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Declare Russia a terrorist state now

Russian President Vladimir Putin listens during a meeting
Gavriil Grigorov, Sputnik, Kremlin Pool Photo via AP
Russian President Vladimir Putin listens to Vitaly Mutko, the chief executive officer of Dom.RF, at the Kremlin in Moscow, Russia., in Moscow, Russia, on Sept. 22, 2022.

It’s time to declare Russia a state sponsor of terrorism and boot it out of the United Nations. This week, about 15 percent of Ukraine was illegally annexed by Moscow following fake referenda, gas pipelines to Europe were sabotaged and war crimes continued to mount, including genocide, nuclear blackmail, food blackmail and the forced removal of 2 million Ukrainian citizens, to Russia, according to Ukrainian President Volodymyr Zelensky.

How can a nation-state with a rap sheet that long be granted any standing geopolitically? Congress agrees and recently passed a resolution to designate the Russian Federation as a state sponsor of terrorism — as is the case for Iran, North Korea, Syria and Cuba.

However, the Biden White House, notably Secretary of State Antony Blinken, is holding out. He says this would require America to sanction U.S. allies doing business with Moscow and would prevent a diplomatic solution.

But why should anyone be doing business with this regime? Was diplomacy a priority when Hitler was murdering millions? And does anybody in the world really think that Russian President Vladimir Putin can be negotiated with?

After Sweden reported explosions near the Nord Stream pipeline, the European Union limply announced more sanctions. This signals, once again, a lapse in perception and vigilance against the reality that Putin weaponizes everything.

For instance, the flood of young Russian men fleeing his partial mobilization may have been weaponized. An estimated 200,000 Russians have left the country, but how many posing as draft dodgers will become “Trojan Horse” saboteurs, setting up cells inside Europe? This is a possibility that has yet to be raised publicly, but should be, given the Kremlin’s evil expertise.

On Sept. 26, Putin’s war escalated after explosions disabled gas pipelines beneath the Baltic Sea linking Russia to Germany and began spewing methane and gas, equivalent to a small country’s annual emissions. “This is an act of sabotage — an act which likely means a further step of escalation of the situation in Ukraine,” declared Polish Prime Minister Mateusz Morawiecki. NATO called it sabotage, U.S. officials dubbed it “apparent sabotage” and Russia blamed America.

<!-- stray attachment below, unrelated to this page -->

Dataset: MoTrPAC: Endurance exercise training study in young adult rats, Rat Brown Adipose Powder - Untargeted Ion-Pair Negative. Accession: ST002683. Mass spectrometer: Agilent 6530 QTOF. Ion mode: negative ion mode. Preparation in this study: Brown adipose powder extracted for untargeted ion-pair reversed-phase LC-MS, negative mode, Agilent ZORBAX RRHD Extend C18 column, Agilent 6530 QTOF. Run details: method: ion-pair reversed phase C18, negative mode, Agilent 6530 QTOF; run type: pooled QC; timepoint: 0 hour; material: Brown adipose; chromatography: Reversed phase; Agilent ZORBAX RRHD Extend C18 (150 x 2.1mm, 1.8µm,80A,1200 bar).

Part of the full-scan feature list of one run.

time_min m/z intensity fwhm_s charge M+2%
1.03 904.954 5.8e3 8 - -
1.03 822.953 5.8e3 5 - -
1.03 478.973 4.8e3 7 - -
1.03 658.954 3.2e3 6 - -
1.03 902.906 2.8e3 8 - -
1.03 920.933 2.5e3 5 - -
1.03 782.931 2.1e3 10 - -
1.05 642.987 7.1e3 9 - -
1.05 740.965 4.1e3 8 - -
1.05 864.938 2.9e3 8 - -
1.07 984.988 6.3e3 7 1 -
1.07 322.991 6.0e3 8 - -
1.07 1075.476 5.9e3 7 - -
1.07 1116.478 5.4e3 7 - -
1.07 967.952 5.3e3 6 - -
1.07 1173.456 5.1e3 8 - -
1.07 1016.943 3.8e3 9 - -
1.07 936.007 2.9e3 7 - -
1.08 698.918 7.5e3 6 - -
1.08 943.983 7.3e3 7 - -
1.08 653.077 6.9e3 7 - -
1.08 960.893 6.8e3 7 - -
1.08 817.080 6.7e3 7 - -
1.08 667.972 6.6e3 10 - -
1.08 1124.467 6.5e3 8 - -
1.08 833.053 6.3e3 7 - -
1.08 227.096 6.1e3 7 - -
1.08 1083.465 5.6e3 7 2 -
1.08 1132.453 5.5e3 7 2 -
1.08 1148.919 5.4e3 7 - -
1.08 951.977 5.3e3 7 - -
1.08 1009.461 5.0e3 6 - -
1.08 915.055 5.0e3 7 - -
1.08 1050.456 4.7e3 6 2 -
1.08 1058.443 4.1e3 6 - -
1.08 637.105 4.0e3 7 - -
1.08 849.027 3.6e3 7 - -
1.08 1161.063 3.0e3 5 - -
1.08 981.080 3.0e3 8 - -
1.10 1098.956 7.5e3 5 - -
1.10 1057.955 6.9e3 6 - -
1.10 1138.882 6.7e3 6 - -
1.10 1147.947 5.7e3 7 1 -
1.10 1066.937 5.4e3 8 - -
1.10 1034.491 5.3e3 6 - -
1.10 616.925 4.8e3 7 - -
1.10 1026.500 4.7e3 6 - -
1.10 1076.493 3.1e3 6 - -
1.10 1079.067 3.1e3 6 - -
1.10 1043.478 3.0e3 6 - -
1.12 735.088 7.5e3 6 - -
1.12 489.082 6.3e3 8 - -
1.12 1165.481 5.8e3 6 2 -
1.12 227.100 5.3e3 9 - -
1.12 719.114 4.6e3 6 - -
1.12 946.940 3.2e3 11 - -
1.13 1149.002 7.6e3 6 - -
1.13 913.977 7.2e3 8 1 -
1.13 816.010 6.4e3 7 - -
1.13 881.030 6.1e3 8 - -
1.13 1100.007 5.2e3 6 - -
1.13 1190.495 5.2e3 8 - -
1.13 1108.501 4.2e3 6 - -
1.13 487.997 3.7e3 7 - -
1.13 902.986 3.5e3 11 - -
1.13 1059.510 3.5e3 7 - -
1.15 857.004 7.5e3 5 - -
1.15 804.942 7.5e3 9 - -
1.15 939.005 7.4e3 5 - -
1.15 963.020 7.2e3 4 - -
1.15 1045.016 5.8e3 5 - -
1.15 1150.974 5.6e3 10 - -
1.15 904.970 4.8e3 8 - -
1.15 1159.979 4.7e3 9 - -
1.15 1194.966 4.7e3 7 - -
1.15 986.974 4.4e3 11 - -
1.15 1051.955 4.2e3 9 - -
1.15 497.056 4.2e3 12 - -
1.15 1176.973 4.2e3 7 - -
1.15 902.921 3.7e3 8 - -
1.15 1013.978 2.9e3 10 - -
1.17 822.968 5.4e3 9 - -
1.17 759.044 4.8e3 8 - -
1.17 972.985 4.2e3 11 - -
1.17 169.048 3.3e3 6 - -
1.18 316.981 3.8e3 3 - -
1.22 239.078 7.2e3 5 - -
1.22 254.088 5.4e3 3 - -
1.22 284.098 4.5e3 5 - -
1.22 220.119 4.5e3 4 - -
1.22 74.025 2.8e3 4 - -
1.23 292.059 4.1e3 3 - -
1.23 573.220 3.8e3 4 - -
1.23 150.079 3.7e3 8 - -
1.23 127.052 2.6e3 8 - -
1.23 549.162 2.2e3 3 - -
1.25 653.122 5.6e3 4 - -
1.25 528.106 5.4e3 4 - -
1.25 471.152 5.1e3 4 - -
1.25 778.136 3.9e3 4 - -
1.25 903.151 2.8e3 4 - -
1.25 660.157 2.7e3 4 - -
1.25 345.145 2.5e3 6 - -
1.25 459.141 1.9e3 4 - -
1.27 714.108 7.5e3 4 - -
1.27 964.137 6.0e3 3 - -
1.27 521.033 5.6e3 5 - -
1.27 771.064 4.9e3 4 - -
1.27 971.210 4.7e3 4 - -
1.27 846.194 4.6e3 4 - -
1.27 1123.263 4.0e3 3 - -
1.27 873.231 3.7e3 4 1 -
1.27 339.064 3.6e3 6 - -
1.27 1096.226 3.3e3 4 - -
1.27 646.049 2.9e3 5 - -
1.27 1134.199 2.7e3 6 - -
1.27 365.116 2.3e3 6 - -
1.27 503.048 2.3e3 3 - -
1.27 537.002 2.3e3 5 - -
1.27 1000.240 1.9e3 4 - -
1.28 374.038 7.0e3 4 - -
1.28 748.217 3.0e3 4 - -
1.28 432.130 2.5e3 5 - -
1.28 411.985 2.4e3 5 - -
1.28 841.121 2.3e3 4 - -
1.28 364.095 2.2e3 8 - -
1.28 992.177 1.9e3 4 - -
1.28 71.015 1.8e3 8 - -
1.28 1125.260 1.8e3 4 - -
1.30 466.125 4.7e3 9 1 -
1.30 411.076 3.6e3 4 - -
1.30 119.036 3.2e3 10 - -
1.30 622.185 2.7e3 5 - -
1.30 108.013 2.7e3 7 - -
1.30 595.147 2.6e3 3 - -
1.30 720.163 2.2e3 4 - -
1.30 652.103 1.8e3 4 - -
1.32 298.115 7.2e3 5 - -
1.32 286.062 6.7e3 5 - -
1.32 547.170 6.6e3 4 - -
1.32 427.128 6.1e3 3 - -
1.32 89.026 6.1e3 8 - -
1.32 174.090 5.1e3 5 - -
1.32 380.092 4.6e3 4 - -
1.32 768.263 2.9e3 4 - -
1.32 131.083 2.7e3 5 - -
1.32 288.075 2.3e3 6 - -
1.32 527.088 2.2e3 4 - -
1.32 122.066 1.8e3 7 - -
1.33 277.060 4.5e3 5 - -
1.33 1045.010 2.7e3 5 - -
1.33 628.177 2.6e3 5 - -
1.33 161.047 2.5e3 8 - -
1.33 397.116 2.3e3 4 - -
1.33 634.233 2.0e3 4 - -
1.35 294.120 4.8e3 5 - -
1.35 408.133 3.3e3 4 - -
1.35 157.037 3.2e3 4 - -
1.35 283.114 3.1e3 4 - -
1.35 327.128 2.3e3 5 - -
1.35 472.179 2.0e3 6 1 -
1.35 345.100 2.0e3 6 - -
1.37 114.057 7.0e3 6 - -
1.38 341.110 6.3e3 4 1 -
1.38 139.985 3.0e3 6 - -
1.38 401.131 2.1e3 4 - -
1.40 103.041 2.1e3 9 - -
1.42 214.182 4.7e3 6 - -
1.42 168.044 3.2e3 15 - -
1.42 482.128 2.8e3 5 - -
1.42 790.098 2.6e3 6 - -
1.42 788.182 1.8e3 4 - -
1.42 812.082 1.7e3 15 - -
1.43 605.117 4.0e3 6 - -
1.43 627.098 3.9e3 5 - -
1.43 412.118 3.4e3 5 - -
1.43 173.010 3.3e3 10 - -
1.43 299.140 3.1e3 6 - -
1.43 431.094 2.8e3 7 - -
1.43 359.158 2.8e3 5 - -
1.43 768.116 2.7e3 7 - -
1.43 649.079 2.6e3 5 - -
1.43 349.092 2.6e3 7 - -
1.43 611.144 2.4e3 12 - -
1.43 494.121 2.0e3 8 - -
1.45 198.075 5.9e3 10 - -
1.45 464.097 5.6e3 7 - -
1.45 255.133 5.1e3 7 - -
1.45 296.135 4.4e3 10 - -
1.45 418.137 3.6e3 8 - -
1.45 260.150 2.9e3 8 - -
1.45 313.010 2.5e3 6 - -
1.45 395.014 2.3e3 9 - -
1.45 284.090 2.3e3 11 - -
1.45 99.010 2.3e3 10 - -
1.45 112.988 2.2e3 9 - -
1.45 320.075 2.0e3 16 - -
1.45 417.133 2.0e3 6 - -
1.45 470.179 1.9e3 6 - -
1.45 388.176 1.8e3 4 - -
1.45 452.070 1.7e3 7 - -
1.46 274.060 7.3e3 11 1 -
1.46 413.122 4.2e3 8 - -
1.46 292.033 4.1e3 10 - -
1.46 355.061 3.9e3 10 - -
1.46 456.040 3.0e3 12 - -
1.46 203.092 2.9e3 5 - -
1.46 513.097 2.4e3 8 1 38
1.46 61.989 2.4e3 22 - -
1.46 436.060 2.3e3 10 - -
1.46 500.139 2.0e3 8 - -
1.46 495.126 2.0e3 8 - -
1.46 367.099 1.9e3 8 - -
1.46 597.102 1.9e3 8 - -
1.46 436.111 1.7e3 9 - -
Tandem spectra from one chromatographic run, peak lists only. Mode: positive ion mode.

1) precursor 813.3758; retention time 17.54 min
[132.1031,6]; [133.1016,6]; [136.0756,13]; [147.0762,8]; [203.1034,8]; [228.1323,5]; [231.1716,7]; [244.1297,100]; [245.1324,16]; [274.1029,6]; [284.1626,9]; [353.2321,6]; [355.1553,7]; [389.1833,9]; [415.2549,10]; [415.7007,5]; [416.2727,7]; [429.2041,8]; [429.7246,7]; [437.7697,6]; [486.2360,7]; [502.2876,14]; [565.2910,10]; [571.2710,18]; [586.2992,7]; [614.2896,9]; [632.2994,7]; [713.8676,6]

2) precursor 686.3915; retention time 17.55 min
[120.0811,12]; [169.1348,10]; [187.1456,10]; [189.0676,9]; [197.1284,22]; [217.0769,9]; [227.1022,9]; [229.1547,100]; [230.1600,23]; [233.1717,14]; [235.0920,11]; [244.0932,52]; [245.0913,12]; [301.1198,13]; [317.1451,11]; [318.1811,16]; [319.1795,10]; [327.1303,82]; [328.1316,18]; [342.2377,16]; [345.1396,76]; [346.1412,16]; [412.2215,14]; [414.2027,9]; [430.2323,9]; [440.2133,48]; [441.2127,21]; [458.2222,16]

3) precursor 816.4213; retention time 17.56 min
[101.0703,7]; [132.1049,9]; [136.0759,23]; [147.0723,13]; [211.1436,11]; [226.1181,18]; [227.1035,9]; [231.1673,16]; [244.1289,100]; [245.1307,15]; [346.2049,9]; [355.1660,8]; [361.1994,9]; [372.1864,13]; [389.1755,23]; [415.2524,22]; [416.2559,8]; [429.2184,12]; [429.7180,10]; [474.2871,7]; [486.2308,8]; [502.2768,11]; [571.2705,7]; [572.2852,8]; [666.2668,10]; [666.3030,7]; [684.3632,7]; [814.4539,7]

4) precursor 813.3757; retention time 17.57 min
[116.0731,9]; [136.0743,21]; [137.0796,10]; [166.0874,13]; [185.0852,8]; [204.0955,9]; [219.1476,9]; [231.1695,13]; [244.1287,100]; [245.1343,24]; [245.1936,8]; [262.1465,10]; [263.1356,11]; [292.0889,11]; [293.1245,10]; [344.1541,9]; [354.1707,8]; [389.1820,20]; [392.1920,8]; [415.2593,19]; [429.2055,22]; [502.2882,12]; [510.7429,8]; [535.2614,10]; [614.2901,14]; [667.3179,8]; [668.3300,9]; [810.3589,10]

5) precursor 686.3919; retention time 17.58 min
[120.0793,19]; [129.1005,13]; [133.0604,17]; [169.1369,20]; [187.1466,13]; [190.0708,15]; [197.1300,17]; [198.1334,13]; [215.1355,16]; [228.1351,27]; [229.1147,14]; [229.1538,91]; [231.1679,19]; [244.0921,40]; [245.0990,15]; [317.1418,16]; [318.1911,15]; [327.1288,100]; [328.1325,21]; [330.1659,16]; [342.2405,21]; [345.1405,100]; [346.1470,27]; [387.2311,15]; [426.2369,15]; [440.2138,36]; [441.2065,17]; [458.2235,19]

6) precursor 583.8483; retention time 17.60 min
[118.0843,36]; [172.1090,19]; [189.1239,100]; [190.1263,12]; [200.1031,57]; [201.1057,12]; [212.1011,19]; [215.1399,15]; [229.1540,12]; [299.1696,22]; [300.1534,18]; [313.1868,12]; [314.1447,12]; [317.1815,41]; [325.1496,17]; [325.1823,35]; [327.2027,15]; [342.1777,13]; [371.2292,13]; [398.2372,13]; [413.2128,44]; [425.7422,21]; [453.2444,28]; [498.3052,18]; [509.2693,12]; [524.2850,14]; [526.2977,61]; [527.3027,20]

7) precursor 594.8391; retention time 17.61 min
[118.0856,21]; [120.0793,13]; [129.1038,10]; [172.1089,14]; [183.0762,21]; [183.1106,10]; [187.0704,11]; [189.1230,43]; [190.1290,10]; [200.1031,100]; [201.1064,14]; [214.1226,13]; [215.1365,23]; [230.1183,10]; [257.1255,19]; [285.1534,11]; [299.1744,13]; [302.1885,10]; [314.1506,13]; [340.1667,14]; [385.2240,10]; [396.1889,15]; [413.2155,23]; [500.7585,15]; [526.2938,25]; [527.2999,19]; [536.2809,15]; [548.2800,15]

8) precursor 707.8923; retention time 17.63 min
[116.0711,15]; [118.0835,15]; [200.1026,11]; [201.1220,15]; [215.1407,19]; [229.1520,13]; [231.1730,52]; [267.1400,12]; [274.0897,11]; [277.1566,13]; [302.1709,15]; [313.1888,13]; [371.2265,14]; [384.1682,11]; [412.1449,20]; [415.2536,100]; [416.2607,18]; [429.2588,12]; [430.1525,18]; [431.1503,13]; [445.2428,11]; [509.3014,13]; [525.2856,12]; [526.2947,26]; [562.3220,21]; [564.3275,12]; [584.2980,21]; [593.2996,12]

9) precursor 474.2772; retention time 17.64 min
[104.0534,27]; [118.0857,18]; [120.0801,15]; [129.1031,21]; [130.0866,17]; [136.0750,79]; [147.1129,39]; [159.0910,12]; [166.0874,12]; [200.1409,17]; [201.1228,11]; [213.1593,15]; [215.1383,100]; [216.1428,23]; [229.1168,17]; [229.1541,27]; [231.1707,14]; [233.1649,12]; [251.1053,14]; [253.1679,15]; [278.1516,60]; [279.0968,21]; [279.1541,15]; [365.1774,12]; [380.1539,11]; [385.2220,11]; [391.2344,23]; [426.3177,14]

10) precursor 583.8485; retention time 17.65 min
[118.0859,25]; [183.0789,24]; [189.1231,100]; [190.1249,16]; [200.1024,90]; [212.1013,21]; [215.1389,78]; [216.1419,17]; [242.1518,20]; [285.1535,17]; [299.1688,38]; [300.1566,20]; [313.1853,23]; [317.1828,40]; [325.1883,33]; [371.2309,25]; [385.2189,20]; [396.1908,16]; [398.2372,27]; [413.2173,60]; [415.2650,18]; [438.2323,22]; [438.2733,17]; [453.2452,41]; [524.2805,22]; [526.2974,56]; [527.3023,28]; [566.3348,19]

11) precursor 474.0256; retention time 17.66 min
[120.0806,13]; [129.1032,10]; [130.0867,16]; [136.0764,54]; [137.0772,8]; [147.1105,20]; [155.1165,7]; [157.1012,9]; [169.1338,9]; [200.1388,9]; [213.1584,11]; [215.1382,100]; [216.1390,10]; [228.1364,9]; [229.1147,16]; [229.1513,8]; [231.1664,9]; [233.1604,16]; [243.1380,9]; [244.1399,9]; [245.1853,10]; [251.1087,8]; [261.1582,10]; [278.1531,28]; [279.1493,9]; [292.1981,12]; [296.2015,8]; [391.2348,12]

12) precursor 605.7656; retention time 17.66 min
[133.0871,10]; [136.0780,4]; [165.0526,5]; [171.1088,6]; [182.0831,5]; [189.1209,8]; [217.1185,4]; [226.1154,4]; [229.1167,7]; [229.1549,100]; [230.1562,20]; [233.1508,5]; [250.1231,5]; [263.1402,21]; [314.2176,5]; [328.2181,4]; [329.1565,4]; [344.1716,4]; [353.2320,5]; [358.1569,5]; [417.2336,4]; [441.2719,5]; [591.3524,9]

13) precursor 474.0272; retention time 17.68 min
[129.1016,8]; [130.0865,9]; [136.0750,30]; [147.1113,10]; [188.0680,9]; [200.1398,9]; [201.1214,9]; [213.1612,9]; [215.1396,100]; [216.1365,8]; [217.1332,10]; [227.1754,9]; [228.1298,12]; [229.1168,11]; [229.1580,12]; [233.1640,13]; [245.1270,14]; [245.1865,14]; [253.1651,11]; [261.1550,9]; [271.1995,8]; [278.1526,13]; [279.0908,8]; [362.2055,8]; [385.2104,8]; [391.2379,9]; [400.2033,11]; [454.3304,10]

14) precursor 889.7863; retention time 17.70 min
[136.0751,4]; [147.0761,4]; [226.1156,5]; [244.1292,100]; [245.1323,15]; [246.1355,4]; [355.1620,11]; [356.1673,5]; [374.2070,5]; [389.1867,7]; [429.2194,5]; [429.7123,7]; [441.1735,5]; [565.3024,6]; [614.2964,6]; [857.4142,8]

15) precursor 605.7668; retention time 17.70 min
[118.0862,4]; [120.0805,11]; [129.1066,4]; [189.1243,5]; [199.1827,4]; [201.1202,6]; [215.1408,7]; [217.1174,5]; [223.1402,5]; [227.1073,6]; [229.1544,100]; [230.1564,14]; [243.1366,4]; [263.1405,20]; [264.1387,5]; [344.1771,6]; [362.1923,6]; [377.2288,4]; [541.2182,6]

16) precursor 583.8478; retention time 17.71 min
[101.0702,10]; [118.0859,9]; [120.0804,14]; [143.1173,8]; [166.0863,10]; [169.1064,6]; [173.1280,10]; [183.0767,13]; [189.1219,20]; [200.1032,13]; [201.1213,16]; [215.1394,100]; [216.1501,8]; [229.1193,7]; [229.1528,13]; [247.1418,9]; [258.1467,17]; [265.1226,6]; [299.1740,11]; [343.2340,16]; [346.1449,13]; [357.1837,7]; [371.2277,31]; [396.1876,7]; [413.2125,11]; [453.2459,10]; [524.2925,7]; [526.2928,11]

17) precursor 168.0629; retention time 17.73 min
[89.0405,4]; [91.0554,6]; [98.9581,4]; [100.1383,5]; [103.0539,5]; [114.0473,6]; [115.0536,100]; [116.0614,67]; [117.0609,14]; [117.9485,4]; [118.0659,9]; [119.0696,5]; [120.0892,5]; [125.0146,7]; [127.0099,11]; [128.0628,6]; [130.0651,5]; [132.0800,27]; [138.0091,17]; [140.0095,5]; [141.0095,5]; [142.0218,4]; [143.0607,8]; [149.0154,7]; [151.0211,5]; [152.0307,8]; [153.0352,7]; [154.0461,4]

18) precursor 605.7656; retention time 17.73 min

An investigation will take months, but the damage suspiciously occurred at a location just outside NATO territory near Denmark. (If inside the territory, the attack would have constituted an act of war against NATO itself.) Also missing from most news stories is the fact that the same day of the “simultaneous accidents,” Russia’s Gazprom announced that it will sanction Ukraine, which will lead to the shutdown of its still-operating Ukrainian gas pipeline that serves Eastern and Central Europe and, indirectly, Ukraine. That leaves only two lines beneath the Black Sea that links Russia to Turkey, and southeastern Europe, the Balkans and Turkey.

The pipeline sabotage news jolted markets as well as political capitals. Germany and Denmark immediately stated that the lines were shut down anyway and new sources of supply will get Europeans through the winter. But that won’t be the case if Putin shuts down all remaining pipelines to intimidate Europe. Now NATO must scramble to provide protection for Europe’s critical infrastructure from pipelines to refineries, telecommunications cables, liquified natural gas ports and pipelines, wind farms, solar parks, nuclear reactors, power plants, transmission lines and water treatment facilities. Nothing will be safe. “The Baltic Sea ‘leaks’ were `a terrorist attack planned by Russia and an act of aggression towards E.U.,’” the Ukrainian government tweeted.

Surely, the piecemeal shutdown or sabotage of Europe’s energy system is reason enough to declare Russia a state sponsor of terrorism and remove it from membership in the United Nations, where it has weaponized the Security Council by vetoing any attempt to impede its terrorism and warfare.

Diane Francis is a non-resident senior fellow at the Atlantic Council in Washington at its Eurasia Center. She is editor at large at National Post in Canada, a columnist with Kyiv Post, author of 10 books and specializes in geopolitics, white-collar crime, technology and business. She writes a newsletter about America twice weekly on Substack.

Tags Antony Blinken NATO Russia Russia-Ukraine war russian invasion of ukraine state sponsor of terrorism Ukraine United Nations Vladimir Putin Vladimir Putin Volodymyr Zelensky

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